Review: Unraveller by Frances Hardinge

I received a copy of this book from the publisher via NetGalley in exchange for my honest review. This did not affect my opinion of the book in any way.

Publisher: Macmillan Children’s Books
Published: September 2022
Pages: 496


If you must travel to the country of Raddith, then be prepared. Bring a mosquito net for the lowlands, and a warm coat for the hills or mountains. If you mean to visit the misty marsh-woods known as the Wilds, you will need stout, waterproof boots. (You will also need wits, courage and luck, but some things cannot be packed.)

You have of course heard that some people in Raddith are able to curse their enemies. It sounded so picturesque when you were reading about it at home, like a fairytale.

Perhaps you will decide that all the stories of the Wilds and the Raddith cursers were invented to entertain tourists. And at night, when you see a many-legged shape scuttle across the ceiling of your bedchamber, you will tell yourself that it is a spider, and only a spider . . .

. . . It is not.

In a world where anyone can create life-destroying curses, only one person has the power to unravel them. 

Kellen does not fully understand his talent, but uses it to help those who have been cursed, including his ally and closest friend, Nettle. But Kellen himself is cursed, and unless he and Nettle can release him, he is in danger of unravelling everything – and everyone – around him.

My Thoughts…

Unraveller was my third Frances Hardinge book, and by now I can safely say I’m looking forward to catching up on all her books! As with the others I read, this book was just dark and creepy enough which made it a perfect November read. The world-building was also spot on, with the main storyline enriched with little nuggets of local lore, customs and magical creatures. I alternated between the e-book and the audio version for this, and I have to say it worked beautifully: the audiobook narrator in particular did a spectacular job bringing all the characters to life!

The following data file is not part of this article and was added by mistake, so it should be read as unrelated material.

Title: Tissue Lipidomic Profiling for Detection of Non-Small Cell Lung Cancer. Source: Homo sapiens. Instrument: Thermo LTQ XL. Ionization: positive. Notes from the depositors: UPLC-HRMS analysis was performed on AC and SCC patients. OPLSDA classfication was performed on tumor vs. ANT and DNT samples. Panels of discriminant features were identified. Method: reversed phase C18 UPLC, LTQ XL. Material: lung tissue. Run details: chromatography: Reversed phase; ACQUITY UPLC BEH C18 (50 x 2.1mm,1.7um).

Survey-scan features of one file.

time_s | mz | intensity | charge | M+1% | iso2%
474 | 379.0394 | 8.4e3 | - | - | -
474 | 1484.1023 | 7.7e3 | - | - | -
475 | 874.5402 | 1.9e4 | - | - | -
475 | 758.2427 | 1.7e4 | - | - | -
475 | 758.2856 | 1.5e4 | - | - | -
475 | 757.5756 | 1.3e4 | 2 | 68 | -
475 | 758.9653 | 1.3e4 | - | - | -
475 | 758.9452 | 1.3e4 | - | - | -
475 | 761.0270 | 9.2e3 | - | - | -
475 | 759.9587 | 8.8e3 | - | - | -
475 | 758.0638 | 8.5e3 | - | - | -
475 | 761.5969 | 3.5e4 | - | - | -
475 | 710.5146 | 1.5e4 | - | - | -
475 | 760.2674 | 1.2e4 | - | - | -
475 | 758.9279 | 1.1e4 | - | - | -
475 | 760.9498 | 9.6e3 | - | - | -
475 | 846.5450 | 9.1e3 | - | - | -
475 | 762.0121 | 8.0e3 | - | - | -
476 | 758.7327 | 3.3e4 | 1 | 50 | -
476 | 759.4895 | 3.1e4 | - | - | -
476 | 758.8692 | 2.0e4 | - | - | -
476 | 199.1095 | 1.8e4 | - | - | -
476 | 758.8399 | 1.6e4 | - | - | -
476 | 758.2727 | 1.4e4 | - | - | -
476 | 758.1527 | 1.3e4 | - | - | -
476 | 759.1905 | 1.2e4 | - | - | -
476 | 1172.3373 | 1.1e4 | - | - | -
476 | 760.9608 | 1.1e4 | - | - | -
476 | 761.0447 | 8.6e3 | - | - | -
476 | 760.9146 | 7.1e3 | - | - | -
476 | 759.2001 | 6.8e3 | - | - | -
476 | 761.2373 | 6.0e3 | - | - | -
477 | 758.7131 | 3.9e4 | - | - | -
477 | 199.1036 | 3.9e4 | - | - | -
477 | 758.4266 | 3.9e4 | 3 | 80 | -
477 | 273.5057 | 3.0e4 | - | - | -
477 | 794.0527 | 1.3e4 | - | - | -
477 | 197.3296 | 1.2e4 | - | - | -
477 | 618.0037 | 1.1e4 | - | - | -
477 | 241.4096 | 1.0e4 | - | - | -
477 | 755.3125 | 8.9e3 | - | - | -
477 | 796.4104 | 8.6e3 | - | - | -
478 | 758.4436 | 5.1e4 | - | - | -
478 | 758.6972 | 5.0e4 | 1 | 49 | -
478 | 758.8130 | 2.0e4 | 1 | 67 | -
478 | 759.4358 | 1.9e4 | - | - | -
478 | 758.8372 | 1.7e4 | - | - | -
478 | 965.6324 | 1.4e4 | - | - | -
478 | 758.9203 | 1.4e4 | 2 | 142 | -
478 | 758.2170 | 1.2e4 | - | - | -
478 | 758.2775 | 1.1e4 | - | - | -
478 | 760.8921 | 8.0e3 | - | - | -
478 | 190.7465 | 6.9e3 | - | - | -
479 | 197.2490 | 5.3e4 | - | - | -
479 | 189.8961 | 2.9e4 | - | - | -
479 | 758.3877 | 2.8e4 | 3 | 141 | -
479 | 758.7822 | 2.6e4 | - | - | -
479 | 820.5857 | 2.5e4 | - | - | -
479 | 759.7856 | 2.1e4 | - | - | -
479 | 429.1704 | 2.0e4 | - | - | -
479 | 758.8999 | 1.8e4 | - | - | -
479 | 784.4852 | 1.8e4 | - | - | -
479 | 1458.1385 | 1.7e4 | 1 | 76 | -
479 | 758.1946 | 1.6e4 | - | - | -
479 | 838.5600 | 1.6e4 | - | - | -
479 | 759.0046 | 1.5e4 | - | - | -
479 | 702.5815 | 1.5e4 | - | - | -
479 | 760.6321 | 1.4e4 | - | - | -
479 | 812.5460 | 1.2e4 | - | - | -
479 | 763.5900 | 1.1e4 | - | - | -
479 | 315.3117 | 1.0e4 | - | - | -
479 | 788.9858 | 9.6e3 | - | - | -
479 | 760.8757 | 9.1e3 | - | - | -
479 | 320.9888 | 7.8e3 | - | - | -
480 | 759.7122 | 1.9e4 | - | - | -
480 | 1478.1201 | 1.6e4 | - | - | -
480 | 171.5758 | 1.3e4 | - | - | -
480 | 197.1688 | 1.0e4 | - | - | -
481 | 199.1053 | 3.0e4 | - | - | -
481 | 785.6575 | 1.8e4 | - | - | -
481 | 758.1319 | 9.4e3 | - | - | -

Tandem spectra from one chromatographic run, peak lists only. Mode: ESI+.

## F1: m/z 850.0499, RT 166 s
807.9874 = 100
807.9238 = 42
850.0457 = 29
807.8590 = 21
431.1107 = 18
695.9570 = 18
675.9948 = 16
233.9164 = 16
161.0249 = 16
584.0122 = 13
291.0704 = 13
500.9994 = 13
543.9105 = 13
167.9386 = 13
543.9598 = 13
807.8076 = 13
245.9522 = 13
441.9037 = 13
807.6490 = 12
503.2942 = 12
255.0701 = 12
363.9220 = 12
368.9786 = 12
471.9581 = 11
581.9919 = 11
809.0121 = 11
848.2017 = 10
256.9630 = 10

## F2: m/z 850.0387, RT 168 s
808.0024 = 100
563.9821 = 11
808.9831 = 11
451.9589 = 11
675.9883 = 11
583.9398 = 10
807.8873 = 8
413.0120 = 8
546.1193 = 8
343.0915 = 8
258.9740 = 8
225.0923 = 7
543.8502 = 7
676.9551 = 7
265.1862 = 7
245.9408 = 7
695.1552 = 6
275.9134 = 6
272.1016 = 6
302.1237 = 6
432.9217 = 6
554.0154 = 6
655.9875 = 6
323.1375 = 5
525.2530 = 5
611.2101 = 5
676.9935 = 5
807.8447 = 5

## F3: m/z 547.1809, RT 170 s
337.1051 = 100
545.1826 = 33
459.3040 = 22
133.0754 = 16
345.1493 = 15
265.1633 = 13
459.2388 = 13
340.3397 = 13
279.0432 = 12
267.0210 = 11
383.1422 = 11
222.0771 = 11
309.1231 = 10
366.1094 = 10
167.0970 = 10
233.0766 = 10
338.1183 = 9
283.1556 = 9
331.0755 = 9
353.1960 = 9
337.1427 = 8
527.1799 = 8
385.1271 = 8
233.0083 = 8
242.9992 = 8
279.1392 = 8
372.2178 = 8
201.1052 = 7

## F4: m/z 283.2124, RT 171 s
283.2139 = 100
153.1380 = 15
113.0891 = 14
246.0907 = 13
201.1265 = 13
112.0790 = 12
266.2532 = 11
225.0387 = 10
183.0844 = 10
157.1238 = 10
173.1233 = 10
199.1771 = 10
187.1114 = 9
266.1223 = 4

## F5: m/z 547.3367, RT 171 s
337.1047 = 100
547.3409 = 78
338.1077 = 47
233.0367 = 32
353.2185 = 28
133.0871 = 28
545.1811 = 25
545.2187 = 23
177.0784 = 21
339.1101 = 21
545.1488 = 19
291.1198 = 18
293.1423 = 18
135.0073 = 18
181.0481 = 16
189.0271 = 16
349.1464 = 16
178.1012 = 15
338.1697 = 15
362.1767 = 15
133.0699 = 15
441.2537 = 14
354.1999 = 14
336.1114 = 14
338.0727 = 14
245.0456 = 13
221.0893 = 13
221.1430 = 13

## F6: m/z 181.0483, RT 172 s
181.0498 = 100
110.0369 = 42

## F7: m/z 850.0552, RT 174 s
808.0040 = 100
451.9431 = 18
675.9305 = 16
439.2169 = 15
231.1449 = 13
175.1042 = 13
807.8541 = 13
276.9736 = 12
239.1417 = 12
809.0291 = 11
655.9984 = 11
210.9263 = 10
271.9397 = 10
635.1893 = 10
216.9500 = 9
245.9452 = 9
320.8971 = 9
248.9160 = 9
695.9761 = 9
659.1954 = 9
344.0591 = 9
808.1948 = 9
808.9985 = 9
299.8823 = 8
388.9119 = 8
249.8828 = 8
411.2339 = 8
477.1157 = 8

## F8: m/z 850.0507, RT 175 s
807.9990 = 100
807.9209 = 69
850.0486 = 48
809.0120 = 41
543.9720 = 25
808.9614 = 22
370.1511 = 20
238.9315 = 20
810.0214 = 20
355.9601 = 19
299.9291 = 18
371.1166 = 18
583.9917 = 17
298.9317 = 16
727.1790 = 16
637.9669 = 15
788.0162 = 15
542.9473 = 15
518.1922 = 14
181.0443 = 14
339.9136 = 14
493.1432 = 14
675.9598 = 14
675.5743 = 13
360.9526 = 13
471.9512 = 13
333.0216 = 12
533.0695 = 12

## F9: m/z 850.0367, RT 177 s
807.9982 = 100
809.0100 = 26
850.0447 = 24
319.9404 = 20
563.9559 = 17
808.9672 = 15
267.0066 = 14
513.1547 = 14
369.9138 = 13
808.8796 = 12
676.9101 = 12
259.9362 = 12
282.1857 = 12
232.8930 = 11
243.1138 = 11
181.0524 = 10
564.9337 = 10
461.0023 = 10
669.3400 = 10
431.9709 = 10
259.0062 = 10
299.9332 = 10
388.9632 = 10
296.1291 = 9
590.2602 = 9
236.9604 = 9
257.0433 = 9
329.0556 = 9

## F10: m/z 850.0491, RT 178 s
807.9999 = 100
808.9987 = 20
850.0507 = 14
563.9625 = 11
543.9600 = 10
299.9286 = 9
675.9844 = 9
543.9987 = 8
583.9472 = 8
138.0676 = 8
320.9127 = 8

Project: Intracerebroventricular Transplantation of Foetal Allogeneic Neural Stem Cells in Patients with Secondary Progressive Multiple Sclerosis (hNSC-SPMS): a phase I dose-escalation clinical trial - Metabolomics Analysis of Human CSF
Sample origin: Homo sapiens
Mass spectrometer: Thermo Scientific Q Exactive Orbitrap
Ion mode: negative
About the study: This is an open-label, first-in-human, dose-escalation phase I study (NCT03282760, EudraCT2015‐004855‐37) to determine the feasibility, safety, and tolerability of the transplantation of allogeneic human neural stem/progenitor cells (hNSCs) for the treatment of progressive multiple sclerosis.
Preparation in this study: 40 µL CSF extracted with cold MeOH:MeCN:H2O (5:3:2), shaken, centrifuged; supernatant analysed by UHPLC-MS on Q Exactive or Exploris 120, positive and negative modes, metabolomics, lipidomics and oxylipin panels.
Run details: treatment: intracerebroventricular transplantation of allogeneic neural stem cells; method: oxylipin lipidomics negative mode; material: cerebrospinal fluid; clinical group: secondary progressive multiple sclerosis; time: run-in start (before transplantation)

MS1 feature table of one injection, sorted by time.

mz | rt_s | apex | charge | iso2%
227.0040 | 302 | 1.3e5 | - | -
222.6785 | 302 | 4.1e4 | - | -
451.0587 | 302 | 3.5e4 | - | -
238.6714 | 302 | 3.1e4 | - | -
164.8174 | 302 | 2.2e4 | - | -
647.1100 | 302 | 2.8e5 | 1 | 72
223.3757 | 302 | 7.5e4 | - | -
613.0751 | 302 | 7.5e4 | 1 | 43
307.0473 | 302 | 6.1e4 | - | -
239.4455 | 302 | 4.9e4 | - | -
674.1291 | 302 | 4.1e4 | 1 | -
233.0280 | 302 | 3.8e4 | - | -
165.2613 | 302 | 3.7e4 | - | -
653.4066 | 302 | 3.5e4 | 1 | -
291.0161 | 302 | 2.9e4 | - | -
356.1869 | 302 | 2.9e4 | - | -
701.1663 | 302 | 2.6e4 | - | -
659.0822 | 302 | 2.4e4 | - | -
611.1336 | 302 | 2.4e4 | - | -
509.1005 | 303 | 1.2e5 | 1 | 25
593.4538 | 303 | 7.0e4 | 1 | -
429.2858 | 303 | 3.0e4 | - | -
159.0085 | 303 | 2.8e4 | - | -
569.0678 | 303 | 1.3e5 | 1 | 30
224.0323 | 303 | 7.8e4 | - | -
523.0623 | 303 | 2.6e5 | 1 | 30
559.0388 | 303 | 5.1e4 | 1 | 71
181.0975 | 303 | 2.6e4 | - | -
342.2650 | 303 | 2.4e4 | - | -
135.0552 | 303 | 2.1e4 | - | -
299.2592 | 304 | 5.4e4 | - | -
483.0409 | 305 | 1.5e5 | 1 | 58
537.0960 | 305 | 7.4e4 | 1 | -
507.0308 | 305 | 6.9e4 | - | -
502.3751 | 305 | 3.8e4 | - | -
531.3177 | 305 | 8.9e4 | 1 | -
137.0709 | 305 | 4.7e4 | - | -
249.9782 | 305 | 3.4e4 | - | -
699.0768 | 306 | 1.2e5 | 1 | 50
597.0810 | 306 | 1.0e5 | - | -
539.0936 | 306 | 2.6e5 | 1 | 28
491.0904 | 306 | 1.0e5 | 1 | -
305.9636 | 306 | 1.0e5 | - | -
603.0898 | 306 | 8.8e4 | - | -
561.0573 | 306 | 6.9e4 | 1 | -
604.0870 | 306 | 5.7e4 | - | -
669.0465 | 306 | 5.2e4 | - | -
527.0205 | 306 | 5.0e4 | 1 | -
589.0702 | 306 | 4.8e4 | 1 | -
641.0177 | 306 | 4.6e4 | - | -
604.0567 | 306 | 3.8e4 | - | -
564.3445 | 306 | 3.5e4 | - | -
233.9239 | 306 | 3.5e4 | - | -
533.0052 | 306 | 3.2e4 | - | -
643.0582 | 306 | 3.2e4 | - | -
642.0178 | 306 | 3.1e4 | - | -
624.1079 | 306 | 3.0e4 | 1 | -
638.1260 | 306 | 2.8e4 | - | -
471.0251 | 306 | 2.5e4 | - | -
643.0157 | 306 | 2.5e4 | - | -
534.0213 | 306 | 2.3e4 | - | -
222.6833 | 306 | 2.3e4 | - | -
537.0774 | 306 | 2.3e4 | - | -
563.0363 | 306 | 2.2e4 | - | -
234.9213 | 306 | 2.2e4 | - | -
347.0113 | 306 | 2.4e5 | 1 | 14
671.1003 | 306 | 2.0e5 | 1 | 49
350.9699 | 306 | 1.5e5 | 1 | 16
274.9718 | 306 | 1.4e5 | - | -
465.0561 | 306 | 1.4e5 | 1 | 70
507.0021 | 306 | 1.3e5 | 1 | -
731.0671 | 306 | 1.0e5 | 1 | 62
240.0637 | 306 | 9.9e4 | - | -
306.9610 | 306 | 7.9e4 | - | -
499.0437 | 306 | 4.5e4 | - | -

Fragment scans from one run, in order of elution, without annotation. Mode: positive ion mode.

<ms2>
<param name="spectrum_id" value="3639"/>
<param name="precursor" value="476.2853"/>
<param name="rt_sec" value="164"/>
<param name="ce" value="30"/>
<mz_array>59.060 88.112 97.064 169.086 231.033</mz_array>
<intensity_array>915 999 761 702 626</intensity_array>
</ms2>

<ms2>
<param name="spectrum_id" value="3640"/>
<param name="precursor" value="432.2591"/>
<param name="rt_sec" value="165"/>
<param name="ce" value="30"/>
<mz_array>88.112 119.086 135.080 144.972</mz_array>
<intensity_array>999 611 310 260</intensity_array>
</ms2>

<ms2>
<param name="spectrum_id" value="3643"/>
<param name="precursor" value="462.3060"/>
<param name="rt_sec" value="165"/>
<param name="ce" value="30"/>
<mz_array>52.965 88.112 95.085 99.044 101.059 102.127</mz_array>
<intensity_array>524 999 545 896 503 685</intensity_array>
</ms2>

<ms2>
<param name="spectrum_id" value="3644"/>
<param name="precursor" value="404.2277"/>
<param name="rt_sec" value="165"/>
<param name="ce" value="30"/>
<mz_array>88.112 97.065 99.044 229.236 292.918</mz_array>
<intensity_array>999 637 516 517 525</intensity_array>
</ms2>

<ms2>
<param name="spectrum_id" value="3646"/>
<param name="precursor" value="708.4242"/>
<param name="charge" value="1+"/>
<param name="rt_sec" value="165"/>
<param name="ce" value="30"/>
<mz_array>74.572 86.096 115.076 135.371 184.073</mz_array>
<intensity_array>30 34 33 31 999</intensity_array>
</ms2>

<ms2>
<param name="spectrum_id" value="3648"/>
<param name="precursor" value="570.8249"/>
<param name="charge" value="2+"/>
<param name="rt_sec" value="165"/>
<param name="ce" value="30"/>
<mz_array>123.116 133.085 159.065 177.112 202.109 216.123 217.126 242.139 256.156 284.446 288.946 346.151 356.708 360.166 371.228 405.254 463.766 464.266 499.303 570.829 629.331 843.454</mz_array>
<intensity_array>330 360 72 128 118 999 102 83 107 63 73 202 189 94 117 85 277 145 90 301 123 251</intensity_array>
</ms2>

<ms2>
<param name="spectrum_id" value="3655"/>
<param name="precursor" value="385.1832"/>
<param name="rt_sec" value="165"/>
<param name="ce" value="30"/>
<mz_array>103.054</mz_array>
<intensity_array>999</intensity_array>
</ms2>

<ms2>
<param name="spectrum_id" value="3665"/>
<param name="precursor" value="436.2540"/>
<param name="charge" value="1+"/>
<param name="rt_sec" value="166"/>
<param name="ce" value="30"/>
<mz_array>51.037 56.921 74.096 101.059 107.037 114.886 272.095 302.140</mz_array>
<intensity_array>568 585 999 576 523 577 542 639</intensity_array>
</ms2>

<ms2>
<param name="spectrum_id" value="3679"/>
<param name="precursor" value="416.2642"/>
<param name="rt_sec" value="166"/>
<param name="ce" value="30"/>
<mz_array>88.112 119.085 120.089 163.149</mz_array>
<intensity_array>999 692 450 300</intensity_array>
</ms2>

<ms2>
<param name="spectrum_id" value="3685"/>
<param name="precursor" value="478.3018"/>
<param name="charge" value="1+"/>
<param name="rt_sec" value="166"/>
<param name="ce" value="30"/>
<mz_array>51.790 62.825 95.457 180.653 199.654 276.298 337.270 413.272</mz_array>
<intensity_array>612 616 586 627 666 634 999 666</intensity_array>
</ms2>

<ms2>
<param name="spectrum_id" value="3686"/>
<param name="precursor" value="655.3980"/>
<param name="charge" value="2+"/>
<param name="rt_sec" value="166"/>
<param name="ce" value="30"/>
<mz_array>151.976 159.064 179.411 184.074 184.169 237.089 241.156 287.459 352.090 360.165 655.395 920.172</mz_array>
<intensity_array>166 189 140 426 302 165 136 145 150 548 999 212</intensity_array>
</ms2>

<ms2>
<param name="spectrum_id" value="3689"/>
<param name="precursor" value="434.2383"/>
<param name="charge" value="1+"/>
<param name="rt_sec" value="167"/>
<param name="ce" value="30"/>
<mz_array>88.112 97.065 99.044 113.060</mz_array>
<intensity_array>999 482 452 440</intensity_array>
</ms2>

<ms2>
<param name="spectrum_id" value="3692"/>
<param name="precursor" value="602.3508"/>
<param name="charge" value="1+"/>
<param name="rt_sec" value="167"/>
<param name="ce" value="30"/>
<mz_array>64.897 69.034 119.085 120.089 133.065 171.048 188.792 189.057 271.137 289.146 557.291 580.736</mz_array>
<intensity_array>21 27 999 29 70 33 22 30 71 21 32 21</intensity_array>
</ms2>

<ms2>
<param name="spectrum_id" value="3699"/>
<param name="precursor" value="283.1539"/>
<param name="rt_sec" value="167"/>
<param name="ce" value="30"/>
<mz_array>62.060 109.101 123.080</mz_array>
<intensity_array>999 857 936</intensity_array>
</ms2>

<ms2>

The plot was very original and definitely highly engaging: in the land of Raddith, anyone who strongly hates another person may curse them and only one boy, Kellen, has the power to unravel curses. Kellen himself is cursed, however, and unless he can learn how to unravel his own curse, he risks destroying everything and everyone around him. The story soon starts to show its multiple layers and, just like a complex tapestry we follow a thread at a time until the whole picture is clear before our eyes. The author does a great job weaving and unweaving the tale and the luscious, atmospheric setting plays a big part in that.

As Kellen and his friend Nettle journey across the land, they engage in a series of quests, unravelling various curses as they go. Pretty soon, it started to feel as though we were deep in a cycle of travel, quest, curse, unravelling and repeat. Although some of the places they visit and the characters they meet were fascinating, it did start to feel a little repetitive at times, and there was an almost endless parade of secondary characters who were introduced and left so fast I struggled to keep up with them. Sadly, this also meant I didn’t really grow attached to any of them so that, when a few made a further appearance at a key point later on in the book, I was mostly unfazed.

This was really a shame, as in contrast I liked the main characters very much! Both Kellen and Nettle were unique, complex and deeply flawed and I loved them both so much for it. Their friendship and loyalty to their other friends and family members were an absolute delight to read about, and I really appreciated how they were called out on their mistakes and worked to put them right. There was real character growth here, which made me even sadder that it was limited to the main characters only.

Unraveller is a perfectly creepy read, perfect for readers who are looking for vivid settings and original world-building, despite the story dragging on a bit in the middle.

CONTENT WARNINGS This book contains mentions of death, curses, emotional abuse, violence, forced institutionalisation, blood.

Rating: 3.75/5

Four butterflies to indicate rating.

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